The song popularly known as “Dark Side of the Moon” is actually a six-minute suite that conjoins the tracks “Brain Damage” and “Eclipse.”
As with much of Floyd’s ’70s music, songwriter and bassist Roger Waters took inspiration from Syd Barrett, the group’s founder and fallen leader who, after just one album, succumbed to drug-aggravated madness. The lyric “and when the band you’re in starts playing different tunes” actually refers to Barrett’s late-tenure inability to play anything remotely in keeping with what the others were doing onstage.
“Eclipse” lays out all things in existence and concludes “everything under the sun is in tune/but the sun is eclipsed by the moon.” It acts as an organic, inevitable conclusion to the set up of “Brain Damage,” pointing out how despair and insanity can obscure our every moment. Waters has stated that the song is about human connection, that in exposing and sharing our dark sides, we can create new light and warmth. That’s a message so heavy it’s no wonder it takes too songs to properly hammer it home.
“Heartbreaker”/”Living Loving Maid (She’s Just a Woman)” – Led Zeppelin
Side two of Led Zeppelin II comes on twice as hard and heavy by opening with the one-two haymaker of “Heartbreaker”/”Living Loving Maid (She’s Just a Woman).” Barely the smallest fraction of a second separates the two tracks, prompting listeners and disc jockeys alike to just keep the needle in place and let it all dive-bomb, blues-boogie, and cut loose as one long composition.
“Heartbreaker”’s instantly memorable, impossible-not-to-imitate lead riff is among the most familiar sonic totems in the Zep canon. So, too, is Jimmy Page’s improvised waterfall of a guitar solo that sets up the back half of the song.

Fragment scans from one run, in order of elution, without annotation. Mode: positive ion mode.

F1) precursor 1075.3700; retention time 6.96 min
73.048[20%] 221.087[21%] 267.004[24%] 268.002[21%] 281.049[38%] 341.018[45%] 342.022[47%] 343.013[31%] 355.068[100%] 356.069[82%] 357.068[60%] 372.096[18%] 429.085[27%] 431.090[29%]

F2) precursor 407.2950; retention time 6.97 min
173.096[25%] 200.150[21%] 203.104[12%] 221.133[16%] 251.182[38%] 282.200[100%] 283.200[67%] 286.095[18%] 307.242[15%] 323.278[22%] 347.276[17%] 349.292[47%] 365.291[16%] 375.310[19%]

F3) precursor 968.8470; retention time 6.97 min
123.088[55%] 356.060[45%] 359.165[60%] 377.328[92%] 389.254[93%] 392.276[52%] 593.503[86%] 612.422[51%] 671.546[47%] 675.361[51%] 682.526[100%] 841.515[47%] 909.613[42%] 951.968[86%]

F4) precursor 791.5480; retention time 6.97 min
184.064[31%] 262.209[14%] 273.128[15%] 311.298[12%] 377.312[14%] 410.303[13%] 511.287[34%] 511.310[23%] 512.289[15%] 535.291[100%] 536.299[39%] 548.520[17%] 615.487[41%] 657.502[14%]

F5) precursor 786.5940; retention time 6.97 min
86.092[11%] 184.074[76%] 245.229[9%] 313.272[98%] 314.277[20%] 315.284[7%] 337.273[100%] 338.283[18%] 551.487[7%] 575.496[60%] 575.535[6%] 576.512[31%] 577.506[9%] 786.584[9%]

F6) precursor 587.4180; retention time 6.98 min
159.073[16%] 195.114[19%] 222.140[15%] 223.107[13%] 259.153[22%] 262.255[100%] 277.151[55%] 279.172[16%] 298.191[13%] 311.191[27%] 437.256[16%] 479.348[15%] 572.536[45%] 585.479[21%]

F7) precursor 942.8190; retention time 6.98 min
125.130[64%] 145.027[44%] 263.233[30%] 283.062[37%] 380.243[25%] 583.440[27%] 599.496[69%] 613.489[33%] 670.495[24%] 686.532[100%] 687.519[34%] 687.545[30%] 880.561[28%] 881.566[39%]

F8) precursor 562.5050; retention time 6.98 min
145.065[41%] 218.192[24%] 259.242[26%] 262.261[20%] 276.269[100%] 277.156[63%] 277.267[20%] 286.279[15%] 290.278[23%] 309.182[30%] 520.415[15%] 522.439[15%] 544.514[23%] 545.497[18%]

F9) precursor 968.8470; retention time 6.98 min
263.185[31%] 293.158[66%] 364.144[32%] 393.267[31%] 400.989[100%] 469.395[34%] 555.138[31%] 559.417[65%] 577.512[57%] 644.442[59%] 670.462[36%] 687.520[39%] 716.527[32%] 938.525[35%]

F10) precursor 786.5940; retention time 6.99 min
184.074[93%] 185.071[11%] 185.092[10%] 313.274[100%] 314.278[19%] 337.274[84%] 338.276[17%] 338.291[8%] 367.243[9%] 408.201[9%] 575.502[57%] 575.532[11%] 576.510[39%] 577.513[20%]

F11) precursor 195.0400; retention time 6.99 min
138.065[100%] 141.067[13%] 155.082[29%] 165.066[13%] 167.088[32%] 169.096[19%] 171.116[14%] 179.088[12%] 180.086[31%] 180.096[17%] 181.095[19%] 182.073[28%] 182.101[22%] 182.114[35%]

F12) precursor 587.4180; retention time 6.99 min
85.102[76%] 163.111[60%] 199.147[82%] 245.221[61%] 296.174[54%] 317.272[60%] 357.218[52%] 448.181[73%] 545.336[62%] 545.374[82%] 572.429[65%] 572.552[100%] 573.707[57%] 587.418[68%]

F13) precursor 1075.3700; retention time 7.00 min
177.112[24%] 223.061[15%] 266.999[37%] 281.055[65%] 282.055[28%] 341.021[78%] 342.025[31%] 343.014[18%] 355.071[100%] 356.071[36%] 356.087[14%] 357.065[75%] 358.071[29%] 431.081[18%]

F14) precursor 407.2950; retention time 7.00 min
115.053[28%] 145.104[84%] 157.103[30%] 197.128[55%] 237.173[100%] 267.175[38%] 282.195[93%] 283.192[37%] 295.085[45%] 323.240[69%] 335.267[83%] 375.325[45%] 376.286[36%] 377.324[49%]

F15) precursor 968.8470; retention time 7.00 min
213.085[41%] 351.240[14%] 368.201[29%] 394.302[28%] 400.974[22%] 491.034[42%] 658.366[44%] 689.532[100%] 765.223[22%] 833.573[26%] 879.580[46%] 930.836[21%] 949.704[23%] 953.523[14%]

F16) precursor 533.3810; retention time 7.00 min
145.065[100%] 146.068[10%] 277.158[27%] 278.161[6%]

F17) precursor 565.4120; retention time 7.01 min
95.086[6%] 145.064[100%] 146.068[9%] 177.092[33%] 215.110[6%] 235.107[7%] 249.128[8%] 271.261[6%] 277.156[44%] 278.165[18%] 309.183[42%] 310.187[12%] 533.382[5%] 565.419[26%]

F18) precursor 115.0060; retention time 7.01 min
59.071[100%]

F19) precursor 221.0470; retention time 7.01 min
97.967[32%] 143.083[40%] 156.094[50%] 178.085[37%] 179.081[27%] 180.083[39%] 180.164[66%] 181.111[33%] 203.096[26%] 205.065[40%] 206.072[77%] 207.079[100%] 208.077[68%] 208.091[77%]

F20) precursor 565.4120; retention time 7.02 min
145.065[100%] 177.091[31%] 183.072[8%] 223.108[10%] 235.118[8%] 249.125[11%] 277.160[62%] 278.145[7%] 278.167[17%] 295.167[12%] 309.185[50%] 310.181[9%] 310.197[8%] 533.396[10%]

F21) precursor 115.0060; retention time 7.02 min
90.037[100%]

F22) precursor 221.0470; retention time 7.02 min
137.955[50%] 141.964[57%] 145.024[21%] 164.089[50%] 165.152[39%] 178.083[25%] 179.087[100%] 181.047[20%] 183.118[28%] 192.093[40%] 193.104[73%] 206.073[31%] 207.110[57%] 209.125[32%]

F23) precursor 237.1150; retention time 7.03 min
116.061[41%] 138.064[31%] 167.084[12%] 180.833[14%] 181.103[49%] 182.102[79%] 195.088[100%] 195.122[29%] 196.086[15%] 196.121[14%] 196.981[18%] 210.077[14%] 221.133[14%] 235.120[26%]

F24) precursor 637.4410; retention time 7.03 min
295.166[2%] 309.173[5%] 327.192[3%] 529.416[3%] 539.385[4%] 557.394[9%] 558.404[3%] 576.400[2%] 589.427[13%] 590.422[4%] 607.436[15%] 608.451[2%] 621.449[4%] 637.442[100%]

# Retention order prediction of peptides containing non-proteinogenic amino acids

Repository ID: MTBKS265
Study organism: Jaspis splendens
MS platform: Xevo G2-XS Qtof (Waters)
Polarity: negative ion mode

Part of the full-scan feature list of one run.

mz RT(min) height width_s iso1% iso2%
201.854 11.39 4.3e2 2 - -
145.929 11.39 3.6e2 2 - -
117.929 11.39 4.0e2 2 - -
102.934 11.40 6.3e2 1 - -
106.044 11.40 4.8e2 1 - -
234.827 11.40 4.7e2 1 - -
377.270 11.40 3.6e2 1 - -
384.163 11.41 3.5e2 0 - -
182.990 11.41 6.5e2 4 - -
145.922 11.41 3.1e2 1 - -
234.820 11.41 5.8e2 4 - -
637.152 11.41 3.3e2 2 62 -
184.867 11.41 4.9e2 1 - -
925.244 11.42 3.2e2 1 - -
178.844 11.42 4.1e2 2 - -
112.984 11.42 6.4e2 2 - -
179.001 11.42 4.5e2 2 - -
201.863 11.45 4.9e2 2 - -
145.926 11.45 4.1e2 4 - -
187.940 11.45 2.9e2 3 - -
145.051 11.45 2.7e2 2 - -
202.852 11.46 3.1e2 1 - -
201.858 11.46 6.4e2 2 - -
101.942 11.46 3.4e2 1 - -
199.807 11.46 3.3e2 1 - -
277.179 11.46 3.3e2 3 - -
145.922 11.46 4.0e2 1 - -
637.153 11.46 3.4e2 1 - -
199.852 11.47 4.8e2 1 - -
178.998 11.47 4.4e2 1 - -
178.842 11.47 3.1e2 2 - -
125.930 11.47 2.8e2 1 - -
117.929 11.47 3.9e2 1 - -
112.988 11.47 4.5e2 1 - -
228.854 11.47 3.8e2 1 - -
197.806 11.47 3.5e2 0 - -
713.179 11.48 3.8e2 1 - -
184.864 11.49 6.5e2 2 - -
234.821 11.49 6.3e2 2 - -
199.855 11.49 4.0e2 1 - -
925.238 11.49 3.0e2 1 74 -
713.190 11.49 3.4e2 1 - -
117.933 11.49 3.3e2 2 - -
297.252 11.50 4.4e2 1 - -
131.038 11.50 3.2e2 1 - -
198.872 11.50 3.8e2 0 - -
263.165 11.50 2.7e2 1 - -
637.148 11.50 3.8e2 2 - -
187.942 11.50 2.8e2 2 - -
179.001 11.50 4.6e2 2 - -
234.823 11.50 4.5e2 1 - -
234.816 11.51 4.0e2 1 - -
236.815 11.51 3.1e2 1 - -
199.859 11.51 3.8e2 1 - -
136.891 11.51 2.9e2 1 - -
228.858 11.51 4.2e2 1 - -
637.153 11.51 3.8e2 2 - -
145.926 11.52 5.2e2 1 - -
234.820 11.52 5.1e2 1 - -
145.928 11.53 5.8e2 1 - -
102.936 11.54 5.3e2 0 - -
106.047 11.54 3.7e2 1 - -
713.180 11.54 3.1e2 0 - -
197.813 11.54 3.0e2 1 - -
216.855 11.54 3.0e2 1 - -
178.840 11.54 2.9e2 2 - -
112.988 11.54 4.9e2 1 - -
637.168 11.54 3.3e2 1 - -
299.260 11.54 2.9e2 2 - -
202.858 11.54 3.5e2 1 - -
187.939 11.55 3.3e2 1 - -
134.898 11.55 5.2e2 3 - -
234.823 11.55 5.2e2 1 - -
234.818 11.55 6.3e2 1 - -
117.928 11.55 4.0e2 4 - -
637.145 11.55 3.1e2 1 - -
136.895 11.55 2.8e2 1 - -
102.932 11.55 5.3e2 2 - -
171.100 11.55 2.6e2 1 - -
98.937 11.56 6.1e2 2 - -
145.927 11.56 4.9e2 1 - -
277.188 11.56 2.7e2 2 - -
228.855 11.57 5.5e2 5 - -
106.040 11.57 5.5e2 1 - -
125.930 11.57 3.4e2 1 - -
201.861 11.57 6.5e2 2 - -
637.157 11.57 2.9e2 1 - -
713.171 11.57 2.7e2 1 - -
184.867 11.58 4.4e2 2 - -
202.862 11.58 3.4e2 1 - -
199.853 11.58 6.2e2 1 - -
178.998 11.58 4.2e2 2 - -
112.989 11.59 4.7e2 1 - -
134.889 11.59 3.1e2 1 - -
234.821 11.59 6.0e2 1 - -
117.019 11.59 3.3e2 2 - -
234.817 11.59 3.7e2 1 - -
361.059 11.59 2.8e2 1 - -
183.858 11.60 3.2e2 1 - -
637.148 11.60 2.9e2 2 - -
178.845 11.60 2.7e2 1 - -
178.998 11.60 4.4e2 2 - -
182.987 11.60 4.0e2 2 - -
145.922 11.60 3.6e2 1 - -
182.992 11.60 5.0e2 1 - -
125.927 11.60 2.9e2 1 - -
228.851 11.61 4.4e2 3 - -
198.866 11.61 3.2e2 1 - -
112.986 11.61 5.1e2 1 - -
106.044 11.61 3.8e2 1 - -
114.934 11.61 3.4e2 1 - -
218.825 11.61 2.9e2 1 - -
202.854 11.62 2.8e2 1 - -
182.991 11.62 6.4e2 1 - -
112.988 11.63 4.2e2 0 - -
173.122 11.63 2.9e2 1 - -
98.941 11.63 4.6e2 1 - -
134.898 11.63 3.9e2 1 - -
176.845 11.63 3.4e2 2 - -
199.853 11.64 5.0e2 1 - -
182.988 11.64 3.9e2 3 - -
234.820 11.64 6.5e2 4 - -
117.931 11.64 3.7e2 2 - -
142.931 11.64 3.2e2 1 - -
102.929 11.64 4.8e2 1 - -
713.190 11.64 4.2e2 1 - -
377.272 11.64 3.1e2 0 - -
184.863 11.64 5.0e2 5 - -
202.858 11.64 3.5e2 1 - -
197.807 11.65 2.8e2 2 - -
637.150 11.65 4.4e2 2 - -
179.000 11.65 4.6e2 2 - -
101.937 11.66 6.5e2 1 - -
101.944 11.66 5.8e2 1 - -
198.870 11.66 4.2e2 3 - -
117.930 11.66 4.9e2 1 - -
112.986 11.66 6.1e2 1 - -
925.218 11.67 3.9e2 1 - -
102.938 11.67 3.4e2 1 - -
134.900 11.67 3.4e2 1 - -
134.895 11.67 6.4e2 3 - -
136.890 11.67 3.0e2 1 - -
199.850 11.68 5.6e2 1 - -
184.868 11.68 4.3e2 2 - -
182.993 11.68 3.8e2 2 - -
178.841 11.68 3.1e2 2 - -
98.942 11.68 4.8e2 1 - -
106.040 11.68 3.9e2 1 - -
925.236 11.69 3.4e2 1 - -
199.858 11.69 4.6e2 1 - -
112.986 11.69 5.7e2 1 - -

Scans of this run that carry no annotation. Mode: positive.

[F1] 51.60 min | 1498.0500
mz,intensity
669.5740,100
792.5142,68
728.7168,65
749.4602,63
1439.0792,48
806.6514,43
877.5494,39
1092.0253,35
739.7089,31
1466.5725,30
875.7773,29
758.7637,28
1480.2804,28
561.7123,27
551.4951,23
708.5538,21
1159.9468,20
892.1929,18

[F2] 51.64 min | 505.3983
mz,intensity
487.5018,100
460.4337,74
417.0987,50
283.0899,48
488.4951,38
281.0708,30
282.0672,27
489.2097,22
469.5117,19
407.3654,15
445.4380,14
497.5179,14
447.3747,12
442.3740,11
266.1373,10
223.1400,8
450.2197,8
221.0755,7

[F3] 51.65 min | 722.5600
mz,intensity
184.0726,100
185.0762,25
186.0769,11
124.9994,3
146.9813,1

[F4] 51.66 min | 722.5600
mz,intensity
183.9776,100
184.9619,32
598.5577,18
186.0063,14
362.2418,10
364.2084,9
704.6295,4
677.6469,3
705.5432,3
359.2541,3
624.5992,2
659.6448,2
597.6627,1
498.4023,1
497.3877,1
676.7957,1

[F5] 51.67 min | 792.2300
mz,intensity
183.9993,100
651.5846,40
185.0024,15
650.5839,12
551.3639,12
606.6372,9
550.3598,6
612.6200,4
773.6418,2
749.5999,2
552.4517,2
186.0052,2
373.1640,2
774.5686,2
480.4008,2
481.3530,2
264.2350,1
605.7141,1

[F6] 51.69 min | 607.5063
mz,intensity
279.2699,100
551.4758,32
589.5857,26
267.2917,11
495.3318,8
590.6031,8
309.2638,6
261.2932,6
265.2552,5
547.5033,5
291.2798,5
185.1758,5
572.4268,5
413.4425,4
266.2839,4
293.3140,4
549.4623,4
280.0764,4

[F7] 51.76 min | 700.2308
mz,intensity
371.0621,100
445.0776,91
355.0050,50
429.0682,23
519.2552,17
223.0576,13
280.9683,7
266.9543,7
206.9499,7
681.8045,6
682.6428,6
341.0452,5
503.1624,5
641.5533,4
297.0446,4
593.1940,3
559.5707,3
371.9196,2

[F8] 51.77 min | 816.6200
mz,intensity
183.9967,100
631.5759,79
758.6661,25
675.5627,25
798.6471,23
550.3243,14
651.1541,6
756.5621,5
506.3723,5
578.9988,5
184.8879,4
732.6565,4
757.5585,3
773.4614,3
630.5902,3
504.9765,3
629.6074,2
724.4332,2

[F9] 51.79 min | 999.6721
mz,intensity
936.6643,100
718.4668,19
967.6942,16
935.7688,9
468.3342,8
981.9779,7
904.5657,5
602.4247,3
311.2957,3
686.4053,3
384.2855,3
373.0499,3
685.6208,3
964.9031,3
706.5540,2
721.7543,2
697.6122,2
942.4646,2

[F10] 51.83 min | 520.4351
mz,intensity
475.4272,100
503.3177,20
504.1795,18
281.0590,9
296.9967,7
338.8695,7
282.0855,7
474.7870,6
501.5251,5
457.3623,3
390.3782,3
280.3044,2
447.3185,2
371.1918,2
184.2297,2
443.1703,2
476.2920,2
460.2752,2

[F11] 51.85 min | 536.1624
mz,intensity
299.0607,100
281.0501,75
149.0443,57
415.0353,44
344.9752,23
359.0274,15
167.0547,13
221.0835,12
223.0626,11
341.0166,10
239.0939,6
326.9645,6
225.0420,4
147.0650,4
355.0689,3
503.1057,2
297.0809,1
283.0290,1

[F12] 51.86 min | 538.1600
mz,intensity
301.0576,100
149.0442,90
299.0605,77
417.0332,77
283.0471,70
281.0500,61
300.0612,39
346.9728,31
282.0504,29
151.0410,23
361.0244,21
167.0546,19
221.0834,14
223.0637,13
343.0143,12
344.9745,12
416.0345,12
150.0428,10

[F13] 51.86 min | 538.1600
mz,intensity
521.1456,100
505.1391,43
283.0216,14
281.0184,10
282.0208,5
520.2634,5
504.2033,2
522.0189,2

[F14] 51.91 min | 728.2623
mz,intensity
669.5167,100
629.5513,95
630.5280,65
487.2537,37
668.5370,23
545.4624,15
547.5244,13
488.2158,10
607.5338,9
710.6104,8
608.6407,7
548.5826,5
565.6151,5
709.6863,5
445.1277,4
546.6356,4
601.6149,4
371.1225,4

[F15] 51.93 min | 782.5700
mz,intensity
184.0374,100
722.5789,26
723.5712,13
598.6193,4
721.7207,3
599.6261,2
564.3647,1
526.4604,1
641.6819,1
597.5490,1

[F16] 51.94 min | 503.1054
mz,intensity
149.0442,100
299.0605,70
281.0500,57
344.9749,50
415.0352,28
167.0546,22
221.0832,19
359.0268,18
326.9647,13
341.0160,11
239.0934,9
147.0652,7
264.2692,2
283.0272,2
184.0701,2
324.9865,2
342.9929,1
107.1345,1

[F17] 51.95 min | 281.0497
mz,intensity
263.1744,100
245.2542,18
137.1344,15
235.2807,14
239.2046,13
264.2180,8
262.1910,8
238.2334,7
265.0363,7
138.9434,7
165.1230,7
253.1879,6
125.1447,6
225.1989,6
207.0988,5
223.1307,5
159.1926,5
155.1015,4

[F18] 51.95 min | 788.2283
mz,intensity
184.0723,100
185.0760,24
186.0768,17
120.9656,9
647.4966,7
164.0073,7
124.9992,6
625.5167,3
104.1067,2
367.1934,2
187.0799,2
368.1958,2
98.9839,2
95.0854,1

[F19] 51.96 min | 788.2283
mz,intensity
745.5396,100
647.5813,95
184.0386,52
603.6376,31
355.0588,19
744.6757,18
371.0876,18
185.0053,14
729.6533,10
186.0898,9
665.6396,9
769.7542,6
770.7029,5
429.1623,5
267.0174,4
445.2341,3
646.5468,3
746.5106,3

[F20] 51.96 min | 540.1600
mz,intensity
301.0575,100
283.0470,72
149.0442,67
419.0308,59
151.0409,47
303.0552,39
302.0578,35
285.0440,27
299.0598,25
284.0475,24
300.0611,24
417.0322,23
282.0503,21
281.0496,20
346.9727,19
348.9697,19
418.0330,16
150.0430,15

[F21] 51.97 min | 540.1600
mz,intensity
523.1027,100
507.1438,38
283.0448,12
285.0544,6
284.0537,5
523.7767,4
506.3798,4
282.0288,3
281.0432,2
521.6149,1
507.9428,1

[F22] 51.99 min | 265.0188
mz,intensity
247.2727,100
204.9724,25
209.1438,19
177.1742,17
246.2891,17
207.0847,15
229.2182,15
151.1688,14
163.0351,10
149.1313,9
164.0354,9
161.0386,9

Robert Plant hardly takes a breath after his final wail of “Heart-break-er!” before bellowing forth, “With a purple umbrella and a fifty cent hat/Living, loving, she’s just a woman!” From there, “Living Loving Maid” supplies two-minutes, thirty-nine seconds of electric booty-shaking bliss, finishing the job “Heartbreaker” started.
“Feeling That Way”/”Anytime” – Journey
Journey’s 1978 album Infinity transformed what had been a near-metal fusion group into an era-defining arena rock powerhouse. It’s prudent to imagine that record’s debut of new Journey frontman Steve Perry had something to do with the upgrade.
“Feeling That Way” begins softly with keyboardist Gregg Rolie singing lead before Perry’s booming pipes supply real power to the ballad. Multi-tracked harmonies sound huge as they repeatedly sing the song’s title. Remarkably, the layered voices expand even further when “Feeling That Way” stops short and, utilizing a high-tech version of a capella, the group sings “Oooh-ooh, anytime that you want me/ooh-ooh, anytime that you need me.”
Rolie and Perry trade vocals again, and the entire two-act piece beguilingly lays out all the ingredients that would propel Journey to a uniquely turn-of-the-’80s brand of superstardom, one in which they even got their own arcade video game.
“This Beat Goes On”/”Switchin’ to Glide” – The Kings
Canadian rockers the Kings only sort of count as a one-hit wonder due to the fact that their one hit, 1980’s “This Beat Goes On”/”Switchin’ to Glide,” is actually two songs.
And what a song it is… uh, are? Who knows—all that matters is that “This Beat Goes On”/”Switchin’ to Glide” is a tandem masterpiece of power pop that stood out among hits by the group’s skinny-tie contemporaries on the order of the Cars and the Knack by feeling genuinely epic. It was epic enough, in fact, to require two whole songs.
It also didn’t hurt that the songs charmingly convey the anticipation of partying over the course of a couple of days off. “Switchin’ to Glide” even starts with the cry, “Nothin’ matters but the weekend/from a Tuesday point of view/like a kettle in the kitchen/I feel the steam begin to brew.”
Before Loverboy put out “Working for the Weekend” had to play something on Fridays at 5 o’clock. The Kings not only gave them an obvious go-to, the songs lived on as classics all their own.
Mike “McBeardo” McPadden is the author of Heavy Metal Movies: Guitar Barbarians, Mutant Bimbos, and Cult Zombies Amok in the 666 Most Ear- and Eye-Ripping Big Scream Films Ever! (Bazillion Points).